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Digital elevation models in QGIS

A practical demonstration of working with DEMs in QGIS.

We are going to add and visualise our elevation data in QGIS.

Adding the data

Hopefully you should be getting familiar with this process by now!

  • 1) Open QGIS. Start a new project if you like, otherwise open your old one.
  • 2) On the main menu select ‘Layer’ > ‘Add Layer’ > ‘Add Raster Layer’.
  • 3) Click the browse button and find your course folder.
  • 4) Change ‘File Type’ to ‘GeoTIFF’.
  • 5) Click on your SRTM data, it should start with an ‘n’ and end with ‘_v3.tif’.
  • 6) Click the ‘Open’ button, and then ‘Add’, and ‘Close’.

Add SRTM data screenshot Adding the SRTM data.

A black and white image should now have appeared in your map window. There will also be a new raster in your layers panel. It will show the maximum elevation value for your dataset at the top of the black/grey/white bar, and the minimum at the bottom.

SRTM tile screenshot SRTM DEM in QGIS.

Visualising the data

These colours are not very attractive, so let’s change them!

  • 1) Right-click your SRTM data in the layers panel and select ‘Properties’.
  • 2) Click on the ‘Symbology’ tab.
  • 3) At the top, change ‘Render type’ to ‘Singleband pseudocolour’.
  • 4) Next to ‘Color ramp’ click the small black arrow and then go to ‘All Color Ramps’.
  • 5) Select the one you think looks best, ‘BrBG’ (the second on the list) is similar to what you see on a lot of colour topographical maps.

Selecting colour ramp screenshot Selecting a colour ramp.

  • 6) If the colours are the wrong way round, you can reverse them by clicking the black arrow again and selecting ‘Invert Color Ramp’.
  • 7) Click ‘Apply’ and ‘OK’, and then have a look at your map! Now each pixel is coloured based on its height – low values in one colour and high values in another.

If your area of interest is on the coast, there is an easy way to make it look even better.

  • 1) Right-click your SRTM data in the Layers panel and select ‘Properties’.
  • 2) Click on the ‘Transparency’ tab.
  • 3) Under ‘Additional no data value’ type a 0 in the box.
  • 4) Click Apply and OK.

Transparency properties screenshot Changing transparency settings.

The sea will now have disappeared, showing the coastline!

Final colours DEM screenshot Our colourful DEM.

Hillshades and transparency

There is an extra step that we can follow to make our DEM look even better, to make it easier to read the topography. Hillshading is a process of adding shadows to a map that would be cast by the sun when it is in a particular location. It is a great way of showing relief – the difference between the higher and lower parts of the terrain. Hillshading makes it easier to interpret the landscape because it mimics how we would see things if we were actually above the surface of the Earth. QGIS can work out where these shadows should be automatically using our elevation data.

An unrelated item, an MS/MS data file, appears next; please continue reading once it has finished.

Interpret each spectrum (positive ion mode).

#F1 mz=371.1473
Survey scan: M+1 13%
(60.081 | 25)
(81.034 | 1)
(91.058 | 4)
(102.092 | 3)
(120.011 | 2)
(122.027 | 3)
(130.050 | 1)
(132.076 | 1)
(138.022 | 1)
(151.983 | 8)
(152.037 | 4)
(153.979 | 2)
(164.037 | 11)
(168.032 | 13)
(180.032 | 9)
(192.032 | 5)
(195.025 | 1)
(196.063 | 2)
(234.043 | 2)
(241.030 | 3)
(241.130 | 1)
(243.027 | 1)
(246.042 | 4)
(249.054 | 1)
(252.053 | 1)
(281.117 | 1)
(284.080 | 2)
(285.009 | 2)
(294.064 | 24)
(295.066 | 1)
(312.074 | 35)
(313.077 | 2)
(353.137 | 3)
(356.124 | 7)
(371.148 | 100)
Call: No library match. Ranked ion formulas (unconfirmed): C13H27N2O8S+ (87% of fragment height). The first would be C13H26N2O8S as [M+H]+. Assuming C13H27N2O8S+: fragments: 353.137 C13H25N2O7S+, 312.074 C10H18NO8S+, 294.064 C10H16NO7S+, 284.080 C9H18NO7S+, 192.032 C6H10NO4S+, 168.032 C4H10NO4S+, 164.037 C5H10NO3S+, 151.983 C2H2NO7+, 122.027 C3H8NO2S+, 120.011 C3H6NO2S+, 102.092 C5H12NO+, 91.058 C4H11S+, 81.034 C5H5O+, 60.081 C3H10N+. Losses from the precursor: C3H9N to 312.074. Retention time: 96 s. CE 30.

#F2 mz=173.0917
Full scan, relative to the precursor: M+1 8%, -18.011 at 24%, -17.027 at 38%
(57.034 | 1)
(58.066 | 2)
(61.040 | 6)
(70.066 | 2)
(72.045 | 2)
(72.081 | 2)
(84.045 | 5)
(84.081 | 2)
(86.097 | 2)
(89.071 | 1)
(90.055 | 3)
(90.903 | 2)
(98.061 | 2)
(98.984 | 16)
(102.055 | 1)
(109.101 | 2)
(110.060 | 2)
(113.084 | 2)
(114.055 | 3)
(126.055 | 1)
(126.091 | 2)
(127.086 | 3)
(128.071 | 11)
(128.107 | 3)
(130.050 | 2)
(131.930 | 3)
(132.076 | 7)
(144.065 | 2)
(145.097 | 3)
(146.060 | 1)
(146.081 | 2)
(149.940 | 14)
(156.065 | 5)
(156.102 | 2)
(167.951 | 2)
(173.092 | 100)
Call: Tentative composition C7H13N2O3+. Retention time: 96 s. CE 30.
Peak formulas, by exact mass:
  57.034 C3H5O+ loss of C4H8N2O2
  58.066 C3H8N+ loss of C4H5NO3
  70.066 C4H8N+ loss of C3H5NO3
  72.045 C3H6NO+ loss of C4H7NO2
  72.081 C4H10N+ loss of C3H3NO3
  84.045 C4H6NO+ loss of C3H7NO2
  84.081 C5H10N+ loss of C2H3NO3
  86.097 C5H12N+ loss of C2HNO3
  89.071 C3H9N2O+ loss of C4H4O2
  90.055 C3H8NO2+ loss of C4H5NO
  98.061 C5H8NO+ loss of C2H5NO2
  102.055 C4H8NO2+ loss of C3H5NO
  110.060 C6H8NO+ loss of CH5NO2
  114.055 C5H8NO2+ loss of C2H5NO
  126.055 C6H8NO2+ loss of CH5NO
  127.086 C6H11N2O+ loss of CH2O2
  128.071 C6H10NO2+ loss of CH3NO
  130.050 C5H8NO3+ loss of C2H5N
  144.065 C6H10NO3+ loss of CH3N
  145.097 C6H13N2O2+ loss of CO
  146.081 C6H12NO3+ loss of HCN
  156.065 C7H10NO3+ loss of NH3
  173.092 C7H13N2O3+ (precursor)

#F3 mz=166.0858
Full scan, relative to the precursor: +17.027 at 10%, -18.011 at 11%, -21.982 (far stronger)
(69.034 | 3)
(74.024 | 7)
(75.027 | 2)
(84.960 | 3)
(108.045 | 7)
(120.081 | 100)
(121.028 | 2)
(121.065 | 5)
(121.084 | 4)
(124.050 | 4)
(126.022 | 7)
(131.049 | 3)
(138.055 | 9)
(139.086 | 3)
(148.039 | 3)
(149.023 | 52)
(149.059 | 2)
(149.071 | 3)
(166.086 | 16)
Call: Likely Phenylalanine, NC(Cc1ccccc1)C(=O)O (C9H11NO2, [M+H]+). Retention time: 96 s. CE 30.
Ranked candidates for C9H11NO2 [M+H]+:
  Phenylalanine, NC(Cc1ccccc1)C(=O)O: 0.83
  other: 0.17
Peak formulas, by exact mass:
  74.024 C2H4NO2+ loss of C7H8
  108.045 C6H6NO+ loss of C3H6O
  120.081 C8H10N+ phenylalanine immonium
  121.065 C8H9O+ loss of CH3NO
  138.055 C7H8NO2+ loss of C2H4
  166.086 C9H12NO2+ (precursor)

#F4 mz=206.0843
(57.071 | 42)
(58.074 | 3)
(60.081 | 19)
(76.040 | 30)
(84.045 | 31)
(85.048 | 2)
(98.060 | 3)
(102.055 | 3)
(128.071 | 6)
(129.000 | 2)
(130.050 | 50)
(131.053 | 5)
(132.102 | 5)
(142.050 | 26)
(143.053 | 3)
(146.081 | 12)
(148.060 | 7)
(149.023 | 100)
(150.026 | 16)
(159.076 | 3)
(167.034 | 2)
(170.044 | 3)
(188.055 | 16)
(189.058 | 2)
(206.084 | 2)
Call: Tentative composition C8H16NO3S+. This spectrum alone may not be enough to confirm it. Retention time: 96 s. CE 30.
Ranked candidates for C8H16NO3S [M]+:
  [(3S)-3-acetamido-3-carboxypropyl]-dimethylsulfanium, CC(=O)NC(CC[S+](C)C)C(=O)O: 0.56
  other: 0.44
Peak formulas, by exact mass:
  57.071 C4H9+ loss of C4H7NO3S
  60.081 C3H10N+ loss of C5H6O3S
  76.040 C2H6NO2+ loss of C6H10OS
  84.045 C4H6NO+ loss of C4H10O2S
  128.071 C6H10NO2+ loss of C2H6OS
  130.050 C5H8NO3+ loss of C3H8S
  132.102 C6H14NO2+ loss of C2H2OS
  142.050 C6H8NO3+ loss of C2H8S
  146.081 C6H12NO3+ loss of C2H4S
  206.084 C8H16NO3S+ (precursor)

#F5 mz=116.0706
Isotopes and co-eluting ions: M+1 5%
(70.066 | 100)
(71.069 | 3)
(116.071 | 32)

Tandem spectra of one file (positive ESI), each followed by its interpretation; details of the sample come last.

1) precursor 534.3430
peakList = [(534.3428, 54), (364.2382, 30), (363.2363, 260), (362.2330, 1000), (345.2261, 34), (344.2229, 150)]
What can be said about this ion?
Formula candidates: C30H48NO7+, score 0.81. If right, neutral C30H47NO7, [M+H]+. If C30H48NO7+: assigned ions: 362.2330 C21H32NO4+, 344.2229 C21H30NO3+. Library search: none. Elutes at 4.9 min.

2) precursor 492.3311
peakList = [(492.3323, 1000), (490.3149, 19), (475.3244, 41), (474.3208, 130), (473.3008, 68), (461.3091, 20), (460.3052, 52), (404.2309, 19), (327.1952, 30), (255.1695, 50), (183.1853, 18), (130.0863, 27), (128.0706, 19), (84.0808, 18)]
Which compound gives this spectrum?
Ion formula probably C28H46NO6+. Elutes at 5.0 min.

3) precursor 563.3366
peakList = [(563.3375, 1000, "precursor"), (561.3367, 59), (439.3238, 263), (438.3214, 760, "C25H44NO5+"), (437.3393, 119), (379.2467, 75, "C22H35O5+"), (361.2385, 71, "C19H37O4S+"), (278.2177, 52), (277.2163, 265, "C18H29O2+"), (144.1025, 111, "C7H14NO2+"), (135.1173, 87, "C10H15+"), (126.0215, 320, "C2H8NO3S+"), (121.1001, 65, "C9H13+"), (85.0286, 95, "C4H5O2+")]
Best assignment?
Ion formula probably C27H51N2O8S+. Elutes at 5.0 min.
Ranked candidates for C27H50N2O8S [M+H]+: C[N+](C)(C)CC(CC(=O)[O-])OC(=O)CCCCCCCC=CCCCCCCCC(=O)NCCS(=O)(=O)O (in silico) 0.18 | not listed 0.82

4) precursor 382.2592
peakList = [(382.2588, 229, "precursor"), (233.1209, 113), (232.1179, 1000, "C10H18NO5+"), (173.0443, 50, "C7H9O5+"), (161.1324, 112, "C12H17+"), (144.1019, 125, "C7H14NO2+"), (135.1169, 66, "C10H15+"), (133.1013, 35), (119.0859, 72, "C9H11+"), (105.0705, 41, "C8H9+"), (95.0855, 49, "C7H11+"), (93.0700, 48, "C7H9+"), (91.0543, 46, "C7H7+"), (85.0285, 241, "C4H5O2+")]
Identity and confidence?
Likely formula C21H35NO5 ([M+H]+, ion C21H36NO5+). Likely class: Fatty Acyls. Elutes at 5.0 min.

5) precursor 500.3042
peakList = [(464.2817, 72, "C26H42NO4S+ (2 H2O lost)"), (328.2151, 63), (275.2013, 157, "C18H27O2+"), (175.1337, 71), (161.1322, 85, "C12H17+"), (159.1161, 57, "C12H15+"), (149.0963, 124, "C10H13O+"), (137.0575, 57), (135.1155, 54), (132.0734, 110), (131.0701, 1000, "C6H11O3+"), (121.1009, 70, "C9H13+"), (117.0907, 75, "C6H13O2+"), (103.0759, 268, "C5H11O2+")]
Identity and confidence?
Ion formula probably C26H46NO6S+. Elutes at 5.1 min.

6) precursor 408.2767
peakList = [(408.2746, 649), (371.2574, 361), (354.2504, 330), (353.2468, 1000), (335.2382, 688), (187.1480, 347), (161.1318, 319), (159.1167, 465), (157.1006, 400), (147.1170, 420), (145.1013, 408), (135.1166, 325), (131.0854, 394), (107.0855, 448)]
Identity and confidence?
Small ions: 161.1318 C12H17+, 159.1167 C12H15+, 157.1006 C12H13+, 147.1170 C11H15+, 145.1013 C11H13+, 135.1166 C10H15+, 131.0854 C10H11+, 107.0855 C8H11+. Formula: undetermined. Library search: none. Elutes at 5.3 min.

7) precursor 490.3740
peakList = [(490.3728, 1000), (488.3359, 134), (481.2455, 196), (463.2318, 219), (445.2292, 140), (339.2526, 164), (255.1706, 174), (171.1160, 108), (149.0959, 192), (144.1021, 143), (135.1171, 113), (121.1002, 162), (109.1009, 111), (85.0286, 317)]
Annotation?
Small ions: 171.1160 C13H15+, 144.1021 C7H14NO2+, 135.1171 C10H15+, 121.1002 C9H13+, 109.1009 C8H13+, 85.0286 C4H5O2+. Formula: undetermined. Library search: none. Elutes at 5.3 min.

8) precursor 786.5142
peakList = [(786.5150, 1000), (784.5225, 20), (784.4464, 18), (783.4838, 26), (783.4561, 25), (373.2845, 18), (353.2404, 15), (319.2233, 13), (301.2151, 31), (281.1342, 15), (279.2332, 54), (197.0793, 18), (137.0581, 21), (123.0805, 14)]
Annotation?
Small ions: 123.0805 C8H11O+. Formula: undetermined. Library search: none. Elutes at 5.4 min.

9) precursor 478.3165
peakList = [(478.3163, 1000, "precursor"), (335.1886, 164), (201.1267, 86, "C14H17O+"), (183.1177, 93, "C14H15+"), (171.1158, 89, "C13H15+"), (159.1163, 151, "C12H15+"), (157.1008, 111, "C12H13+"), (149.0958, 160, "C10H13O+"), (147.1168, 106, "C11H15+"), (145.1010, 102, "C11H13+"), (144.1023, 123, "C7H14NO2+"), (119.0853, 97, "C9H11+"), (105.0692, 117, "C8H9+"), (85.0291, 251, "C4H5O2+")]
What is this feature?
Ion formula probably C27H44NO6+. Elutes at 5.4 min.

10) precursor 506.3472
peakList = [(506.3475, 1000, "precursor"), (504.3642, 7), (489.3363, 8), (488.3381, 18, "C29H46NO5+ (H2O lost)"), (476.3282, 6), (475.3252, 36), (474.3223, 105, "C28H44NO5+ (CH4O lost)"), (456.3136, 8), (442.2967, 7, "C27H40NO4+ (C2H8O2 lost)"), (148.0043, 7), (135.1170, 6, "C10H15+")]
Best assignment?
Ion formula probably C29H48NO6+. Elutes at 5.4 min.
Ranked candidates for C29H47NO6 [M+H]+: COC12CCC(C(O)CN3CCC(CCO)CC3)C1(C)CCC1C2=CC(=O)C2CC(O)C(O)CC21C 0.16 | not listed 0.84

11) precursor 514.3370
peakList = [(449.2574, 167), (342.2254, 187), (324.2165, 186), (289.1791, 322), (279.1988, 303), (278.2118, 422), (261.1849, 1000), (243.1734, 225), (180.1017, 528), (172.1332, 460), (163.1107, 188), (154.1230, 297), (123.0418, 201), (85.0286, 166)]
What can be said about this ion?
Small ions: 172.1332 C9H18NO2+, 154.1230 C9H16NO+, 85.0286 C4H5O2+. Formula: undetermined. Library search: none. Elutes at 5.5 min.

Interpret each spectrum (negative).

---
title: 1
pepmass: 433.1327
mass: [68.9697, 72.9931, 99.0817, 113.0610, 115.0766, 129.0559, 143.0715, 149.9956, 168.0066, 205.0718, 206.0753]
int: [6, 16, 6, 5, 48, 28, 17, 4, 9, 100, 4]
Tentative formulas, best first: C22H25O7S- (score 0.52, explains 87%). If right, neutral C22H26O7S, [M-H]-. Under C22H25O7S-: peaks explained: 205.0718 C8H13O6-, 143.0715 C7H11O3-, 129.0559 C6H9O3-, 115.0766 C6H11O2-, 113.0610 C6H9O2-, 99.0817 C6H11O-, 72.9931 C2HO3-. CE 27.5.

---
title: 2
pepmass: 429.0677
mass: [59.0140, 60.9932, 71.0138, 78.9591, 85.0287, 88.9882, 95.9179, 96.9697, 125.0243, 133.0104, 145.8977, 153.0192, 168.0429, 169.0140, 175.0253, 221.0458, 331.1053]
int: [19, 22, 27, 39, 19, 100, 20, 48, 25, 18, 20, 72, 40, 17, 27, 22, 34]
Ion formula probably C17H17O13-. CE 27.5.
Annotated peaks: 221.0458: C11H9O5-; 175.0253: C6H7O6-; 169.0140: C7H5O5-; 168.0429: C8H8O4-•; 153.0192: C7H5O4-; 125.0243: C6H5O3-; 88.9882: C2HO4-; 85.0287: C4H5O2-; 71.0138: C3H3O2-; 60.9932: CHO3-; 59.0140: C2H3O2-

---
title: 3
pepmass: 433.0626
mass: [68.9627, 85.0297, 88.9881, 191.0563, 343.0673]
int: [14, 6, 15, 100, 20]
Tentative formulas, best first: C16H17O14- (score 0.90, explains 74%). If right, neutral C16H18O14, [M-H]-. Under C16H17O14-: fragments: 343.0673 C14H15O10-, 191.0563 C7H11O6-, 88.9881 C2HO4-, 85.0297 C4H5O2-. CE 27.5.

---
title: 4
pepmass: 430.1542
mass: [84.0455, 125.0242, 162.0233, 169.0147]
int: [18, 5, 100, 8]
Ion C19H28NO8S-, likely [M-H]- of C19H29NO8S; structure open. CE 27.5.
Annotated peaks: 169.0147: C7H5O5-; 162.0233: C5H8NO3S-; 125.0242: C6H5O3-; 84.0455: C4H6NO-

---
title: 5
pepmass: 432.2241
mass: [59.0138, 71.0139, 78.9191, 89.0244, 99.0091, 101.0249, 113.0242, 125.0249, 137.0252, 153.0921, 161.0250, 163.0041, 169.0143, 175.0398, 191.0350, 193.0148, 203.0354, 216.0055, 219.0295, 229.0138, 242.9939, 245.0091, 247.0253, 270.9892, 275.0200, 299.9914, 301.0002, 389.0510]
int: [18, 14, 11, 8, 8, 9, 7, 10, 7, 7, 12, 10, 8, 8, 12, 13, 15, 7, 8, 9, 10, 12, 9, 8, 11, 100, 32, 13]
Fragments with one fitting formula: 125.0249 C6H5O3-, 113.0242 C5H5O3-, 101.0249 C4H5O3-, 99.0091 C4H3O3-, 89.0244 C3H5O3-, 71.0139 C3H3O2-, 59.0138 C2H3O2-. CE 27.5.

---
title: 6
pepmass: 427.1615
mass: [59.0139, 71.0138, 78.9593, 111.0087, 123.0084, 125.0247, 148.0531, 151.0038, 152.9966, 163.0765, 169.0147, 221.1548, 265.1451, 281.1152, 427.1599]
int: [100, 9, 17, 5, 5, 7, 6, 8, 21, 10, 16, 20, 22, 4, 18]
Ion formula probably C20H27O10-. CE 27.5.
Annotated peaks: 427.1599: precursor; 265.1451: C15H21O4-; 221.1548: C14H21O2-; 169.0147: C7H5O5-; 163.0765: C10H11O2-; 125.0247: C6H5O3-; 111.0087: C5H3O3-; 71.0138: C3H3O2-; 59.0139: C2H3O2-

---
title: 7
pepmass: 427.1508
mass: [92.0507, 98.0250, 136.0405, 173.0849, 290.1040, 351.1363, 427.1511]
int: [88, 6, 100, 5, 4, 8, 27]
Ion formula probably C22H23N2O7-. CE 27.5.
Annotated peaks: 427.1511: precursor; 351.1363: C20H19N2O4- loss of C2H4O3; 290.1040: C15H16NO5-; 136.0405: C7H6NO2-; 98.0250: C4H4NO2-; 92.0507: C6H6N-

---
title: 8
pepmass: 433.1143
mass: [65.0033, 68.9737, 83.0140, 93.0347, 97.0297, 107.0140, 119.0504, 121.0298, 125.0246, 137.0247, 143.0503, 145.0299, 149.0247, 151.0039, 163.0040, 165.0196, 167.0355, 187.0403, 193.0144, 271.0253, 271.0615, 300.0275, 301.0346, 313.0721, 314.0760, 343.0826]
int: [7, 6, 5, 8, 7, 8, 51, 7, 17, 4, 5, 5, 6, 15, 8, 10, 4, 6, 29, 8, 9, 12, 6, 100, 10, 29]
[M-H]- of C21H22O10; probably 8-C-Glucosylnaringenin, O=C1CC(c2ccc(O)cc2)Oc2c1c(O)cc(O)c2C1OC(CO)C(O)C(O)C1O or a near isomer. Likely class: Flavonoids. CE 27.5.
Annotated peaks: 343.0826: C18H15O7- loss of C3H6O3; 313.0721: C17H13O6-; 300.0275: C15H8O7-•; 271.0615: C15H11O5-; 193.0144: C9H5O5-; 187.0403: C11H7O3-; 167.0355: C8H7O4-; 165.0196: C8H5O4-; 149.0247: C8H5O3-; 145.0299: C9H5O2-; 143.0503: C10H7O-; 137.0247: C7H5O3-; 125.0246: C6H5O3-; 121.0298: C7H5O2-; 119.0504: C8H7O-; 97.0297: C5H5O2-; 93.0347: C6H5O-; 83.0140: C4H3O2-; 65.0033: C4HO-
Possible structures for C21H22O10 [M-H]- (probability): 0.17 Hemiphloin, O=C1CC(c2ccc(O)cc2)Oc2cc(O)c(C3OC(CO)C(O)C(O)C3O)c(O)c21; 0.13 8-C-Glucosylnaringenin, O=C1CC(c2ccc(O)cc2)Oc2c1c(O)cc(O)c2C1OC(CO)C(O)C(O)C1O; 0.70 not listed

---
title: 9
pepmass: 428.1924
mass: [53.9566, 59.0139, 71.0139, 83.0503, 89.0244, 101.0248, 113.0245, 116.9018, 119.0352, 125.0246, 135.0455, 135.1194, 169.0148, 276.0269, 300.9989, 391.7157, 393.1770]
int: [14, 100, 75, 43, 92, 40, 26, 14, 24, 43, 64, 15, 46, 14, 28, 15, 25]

We create our hillshade using a second copy of the SRTM data.

  • 1) Right-click the DEM in the ‘Layers’ panel and select ‘Duplicate Layer’. This will create a copy of the DEM, so you will have two identical versions in your ‘Layers’ panel.
  • 2) Right-click the top version, select ‘Properties’, and click on the ‘Symbology’ tab.
  • 3) Change ‘Render type’ to ‘Hillshade’.
  • 4) Change ‘Z factor’ from 1 to 0.00001.

Hillshade symbology screenshot Hillshade symbology.

We need to do this because the elevation values are measured in metres, but the raster pixels are based on degrees of latitude and longitude. There are roughly 111km to one degree, if you divide one by 111,000 you get (roughly!) 0.00001.
  • 5) Click ‘Apply’ and ‘Ok’.

This generates a model showing the shadows and patches of bright light that would be cast by the sun at a particular angle, but on a completely grey landscape – a bit like the moon!

Hillshade model screenshot A hillshade model.

This model will look a lot better if we can see the colours of our DEM underneath it, so we are going to make our hillshade partially transparent.

  • 6) Make sure both copies of the SRTM data are turned on in the ‘Layers’ panel.
  • 7) Right-click the bottom version, select ‘Properties’, and click on the ‘Transparency’ tab.
  • 8) Change ‘Global Opacity’ from 100% to 50% – you can use the slider or type it with the keyboard.
  • 9) Click Apply and OK.

You should now have a colourful relief map of your area of interest!

Final hillshaded DEM screenshot Combined hillshade and DEM relief model.

In the next section we will be using our SRTM DEM to create new datasets for our area of interest.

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